Metro

Funeral services to be held for Revere man who died from shark bite on Cape Cod

Arthur Medici.
Facebook photo
Arthur Medici.

Funeral services will be held Wednesday for Arthur G. Medici, the Revere man who became the first person to die from a shark bite in Massachusetts since 1936 when he was attacked last Saturday off the shores of Wellfleet.

Medici was 26 and a member of the Marantha Christian Church in Revere, according to his online obituary. The wake and funeral services will be held at the Family United Methodist Church, Brazilian ministry, in Saugus.

Medici was boogie boarding at Newcomb Hollow Beach with the younger brother of his girlfriend when a shark bit him on the leg last Saturday afternoon. Medici was dragged 40 yards by the 16-year-old Everett boy to the beach, where bystanders tried CPR and makeshift tourniquets and then carried him off the beach to waiting first responders.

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He was later pronounced dead at Cape Cod Hospital and the state’s medical examiner’s office, after conducting an autopsy, formally identified the cause of death to be “exsanguination due to shark bites,’’ officials said Tuesday.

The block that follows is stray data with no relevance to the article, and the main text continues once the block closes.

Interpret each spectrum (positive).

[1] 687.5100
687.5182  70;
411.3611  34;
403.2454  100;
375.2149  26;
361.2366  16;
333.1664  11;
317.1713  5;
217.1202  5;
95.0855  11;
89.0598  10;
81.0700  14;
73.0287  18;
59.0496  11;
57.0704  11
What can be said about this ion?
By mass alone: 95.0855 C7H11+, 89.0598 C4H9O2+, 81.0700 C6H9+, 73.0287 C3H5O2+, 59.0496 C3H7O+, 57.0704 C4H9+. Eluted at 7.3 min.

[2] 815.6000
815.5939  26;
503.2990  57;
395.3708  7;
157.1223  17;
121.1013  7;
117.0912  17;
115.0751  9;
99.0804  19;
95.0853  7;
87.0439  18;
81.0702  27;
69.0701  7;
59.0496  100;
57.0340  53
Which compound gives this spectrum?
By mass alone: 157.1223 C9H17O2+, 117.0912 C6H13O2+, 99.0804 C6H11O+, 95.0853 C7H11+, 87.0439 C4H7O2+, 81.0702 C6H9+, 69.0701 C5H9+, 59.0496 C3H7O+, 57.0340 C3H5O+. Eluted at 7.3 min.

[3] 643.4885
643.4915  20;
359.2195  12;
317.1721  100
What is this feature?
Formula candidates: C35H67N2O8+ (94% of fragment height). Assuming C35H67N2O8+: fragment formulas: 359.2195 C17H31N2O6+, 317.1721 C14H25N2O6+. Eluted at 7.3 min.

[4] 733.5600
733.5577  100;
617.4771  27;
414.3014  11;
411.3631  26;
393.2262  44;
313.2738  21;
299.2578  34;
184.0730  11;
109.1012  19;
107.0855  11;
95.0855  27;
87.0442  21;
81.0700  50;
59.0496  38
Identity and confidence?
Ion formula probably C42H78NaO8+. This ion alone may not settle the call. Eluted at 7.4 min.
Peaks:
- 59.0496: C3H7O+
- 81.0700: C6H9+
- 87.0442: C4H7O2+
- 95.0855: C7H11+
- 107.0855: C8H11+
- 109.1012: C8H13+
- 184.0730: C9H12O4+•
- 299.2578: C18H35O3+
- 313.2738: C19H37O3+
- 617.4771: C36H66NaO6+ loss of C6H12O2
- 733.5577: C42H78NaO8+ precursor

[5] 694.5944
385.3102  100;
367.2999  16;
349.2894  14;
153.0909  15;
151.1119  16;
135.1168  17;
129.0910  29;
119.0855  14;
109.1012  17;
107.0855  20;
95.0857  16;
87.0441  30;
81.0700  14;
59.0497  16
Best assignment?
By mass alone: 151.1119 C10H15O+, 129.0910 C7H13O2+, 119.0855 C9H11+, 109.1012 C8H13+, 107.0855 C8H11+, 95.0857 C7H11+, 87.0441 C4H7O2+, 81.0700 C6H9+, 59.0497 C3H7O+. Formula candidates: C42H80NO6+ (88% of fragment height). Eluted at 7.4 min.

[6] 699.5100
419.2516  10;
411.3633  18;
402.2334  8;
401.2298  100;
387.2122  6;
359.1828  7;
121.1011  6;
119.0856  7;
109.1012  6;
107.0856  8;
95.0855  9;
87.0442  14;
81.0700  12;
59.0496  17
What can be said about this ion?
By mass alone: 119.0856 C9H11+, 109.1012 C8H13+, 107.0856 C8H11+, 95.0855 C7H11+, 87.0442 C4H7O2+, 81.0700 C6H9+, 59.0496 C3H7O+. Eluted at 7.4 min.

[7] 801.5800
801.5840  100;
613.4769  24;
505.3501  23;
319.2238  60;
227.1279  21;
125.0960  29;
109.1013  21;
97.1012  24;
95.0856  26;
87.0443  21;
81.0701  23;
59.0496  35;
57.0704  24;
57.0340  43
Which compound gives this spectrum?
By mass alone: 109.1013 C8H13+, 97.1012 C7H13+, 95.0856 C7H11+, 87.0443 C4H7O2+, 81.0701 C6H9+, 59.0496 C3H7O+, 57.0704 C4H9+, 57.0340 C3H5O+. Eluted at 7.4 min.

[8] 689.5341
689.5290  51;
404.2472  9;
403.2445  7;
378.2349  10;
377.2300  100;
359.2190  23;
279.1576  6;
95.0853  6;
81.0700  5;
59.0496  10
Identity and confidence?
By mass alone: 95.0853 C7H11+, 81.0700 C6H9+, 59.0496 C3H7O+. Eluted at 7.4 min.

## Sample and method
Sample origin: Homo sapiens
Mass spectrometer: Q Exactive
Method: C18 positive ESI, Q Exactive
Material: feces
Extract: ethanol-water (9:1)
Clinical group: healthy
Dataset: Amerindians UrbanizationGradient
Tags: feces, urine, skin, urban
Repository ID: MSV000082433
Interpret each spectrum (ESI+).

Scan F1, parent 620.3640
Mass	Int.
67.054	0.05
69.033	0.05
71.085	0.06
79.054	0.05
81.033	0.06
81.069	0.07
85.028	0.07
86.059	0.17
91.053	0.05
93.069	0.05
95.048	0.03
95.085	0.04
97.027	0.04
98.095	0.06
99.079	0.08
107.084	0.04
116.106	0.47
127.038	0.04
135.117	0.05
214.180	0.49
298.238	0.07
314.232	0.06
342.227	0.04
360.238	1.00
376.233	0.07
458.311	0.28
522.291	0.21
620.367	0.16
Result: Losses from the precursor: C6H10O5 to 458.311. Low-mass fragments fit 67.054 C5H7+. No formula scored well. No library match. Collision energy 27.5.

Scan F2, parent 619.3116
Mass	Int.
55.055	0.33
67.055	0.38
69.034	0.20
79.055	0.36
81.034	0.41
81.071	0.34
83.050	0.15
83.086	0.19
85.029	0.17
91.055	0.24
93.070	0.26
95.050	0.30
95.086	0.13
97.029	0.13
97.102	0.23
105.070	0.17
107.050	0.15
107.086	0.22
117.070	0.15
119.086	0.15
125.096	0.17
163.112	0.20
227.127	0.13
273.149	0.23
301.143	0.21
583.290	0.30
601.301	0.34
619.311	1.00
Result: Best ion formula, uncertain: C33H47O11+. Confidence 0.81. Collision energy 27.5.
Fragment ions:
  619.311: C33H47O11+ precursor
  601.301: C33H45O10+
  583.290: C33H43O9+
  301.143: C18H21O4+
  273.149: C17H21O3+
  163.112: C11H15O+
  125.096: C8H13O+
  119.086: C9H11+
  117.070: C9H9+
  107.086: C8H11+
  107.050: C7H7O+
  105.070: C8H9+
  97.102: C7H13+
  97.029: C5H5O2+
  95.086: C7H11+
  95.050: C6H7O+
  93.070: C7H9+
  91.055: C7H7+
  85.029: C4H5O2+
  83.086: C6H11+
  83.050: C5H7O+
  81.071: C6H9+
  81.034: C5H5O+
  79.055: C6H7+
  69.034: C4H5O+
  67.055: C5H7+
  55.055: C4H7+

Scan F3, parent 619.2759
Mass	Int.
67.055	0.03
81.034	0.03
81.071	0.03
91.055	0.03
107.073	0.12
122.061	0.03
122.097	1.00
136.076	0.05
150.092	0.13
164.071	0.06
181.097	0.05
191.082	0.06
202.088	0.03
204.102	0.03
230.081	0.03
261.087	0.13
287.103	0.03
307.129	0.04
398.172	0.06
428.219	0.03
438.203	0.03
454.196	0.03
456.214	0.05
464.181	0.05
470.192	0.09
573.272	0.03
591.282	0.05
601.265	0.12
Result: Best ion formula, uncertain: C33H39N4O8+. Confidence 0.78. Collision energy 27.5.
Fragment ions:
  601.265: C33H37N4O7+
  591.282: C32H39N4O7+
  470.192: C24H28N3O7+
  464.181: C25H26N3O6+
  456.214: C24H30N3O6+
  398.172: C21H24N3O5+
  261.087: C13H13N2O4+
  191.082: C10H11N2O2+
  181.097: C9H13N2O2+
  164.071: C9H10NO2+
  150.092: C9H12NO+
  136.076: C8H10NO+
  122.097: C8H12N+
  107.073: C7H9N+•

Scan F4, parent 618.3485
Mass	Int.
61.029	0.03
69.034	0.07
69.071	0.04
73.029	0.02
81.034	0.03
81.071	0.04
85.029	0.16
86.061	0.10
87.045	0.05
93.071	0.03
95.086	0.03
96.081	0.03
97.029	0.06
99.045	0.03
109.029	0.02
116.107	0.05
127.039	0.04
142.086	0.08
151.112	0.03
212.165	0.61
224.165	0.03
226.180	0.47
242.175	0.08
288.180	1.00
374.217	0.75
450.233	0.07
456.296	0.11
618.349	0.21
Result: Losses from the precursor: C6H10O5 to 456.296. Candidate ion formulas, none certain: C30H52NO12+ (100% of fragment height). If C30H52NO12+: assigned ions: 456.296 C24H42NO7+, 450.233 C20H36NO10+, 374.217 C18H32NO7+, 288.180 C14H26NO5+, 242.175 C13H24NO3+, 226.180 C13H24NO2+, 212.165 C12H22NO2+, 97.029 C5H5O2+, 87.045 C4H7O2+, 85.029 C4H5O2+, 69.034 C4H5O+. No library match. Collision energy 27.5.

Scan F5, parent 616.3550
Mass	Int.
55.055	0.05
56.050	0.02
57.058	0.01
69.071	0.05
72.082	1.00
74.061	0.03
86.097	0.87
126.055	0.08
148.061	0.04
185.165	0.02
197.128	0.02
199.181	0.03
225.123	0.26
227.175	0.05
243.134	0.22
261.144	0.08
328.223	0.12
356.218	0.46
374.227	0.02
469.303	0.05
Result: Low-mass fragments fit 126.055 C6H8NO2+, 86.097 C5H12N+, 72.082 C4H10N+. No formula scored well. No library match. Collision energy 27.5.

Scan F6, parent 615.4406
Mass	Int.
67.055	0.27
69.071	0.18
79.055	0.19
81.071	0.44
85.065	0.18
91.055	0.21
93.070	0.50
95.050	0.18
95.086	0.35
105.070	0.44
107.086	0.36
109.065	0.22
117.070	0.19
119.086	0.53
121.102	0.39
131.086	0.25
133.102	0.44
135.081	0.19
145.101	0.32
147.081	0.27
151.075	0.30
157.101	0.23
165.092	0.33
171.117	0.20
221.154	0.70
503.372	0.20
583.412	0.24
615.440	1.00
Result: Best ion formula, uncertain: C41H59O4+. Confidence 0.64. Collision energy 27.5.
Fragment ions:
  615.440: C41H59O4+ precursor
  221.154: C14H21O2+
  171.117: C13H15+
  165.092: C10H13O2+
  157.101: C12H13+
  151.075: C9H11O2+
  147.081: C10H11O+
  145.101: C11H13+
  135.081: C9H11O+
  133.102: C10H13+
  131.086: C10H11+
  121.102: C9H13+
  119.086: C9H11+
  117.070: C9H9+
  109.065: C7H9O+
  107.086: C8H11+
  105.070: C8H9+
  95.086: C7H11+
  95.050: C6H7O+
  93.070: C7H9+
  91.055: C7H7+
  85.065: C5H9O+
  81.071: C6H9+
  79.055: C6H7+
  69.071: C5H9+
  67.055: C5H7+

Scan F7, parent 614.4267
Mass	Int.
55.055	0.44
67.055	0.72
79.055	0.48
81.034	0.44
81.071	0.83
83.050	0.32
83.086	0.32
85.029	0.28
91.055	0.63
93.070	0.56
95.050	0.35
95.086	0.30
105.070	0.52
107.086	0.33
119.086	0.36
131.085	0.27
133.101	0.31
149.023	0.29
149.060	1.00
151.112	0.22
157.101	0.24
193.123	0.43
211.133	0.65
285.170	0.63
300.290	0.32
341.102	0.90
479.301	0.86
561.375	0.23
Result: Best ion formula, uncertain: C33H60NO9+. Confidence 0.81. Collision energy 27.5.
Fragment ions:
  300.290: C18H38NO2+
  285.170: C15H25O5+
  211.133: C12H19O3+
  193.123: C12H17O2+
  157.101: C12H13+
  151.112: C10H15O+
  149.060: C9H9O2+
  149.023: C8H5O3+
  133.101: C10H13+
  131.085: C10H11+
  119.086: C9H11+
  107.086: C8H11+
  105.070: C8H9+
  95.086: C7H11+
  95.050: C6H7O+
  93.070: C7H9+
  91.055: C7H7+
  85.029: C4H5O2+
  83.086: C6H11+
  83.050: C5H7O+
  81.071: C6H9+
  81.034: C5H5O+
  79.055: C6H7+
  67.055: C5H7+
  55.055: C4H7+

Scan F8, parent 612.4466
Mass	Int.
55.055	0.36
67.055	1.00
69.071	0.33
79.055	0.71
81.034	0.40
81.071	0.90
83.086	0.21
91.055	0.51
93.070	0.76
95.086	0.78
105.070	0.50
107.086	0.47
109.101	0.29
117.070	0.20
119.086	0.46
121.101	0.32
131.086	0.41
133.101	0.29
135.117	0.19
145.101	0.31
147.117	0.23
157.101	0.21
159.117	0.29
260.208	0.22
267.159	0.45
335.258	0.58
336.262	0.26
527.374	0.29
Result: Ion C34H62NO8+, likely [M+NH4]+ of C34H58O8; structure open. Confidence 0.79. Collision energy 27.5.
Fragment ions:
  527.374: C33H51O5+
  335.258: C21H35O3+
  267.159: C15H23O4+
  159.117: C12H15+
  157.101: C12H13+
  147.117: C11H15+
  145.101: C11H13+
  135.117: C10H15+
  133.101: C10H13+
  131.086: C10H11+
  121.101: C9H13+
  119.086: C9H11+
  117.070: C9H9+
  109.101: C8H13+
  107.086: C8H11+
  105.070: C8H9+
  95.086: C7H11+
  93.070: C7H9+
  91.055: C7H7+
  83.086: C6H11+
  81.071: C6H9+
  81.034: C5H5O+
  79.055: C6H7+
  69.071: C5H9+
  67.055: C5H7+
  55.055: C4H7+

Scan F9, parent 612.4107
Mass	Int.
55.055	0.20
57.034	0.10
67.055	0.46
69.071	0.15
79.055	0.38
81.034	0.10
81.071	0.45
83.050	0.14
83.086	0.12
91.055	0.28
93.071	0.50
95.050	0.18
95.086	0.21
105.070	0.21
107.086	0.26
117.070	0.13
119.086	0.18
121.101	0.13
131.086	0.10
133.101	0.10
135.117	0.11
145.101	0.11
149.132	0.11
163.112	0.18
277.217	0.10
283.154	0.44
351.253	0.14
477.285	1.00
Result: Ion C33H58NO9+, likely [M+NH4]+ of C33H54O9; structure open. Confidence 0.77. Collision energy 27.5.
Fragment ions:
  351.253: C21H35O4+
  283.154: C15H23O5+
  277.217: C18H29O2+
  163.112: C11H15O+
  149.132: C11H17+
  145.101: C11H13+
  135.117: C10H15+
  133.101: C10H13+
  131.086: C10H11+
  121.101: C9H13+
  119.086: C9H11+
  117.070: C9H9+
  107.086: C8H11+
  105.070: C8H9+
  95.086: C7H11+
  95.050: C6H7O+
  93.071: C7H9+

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The type of shark that killed Medici, although widely suspected to be a great white shark, has not been officially identified.

Medici, a native of Brazil. was planning to ask his girlfriend to marry him and had custom rings made for the occasion. “He loved hiking, biking, surfing and various other sports. There was never a bad time for him,’’ according to the GoFundMe account set up to defray funeral expenses. “He was happily engaged to a smart, kind-hearted medical student with a bright future.”

The account has raised some $29,000 — $4,000 above the goal — to provide for the funeral service in Massachusetts and then transport and burial to his native Brazil.

“Our lives are never going to be the same without him. His laughter filled our home and he will be greatly missed by us all,” the posting reads.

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Medici’s death is leading officials in Cape Cod towns along with the Cape Cod National Seashore to hold discussions in the near future on what changes need to be made, if any, in the way that beachgoers are allowed to use public beaches in Massachusetts.

The apex predator is drawn to the waters off Cape Cod beaches by thousands of seals that now call Massachusetts home. Although lifeguards are no longer posted on most Massachusetts beaches, shark experts note that they will be around at least into October, when colder ocean water pushes them to search out warm waters.

John R. Ellement can be reached at ellement@globe.com. Follow him on Twitter @JREbosglobe.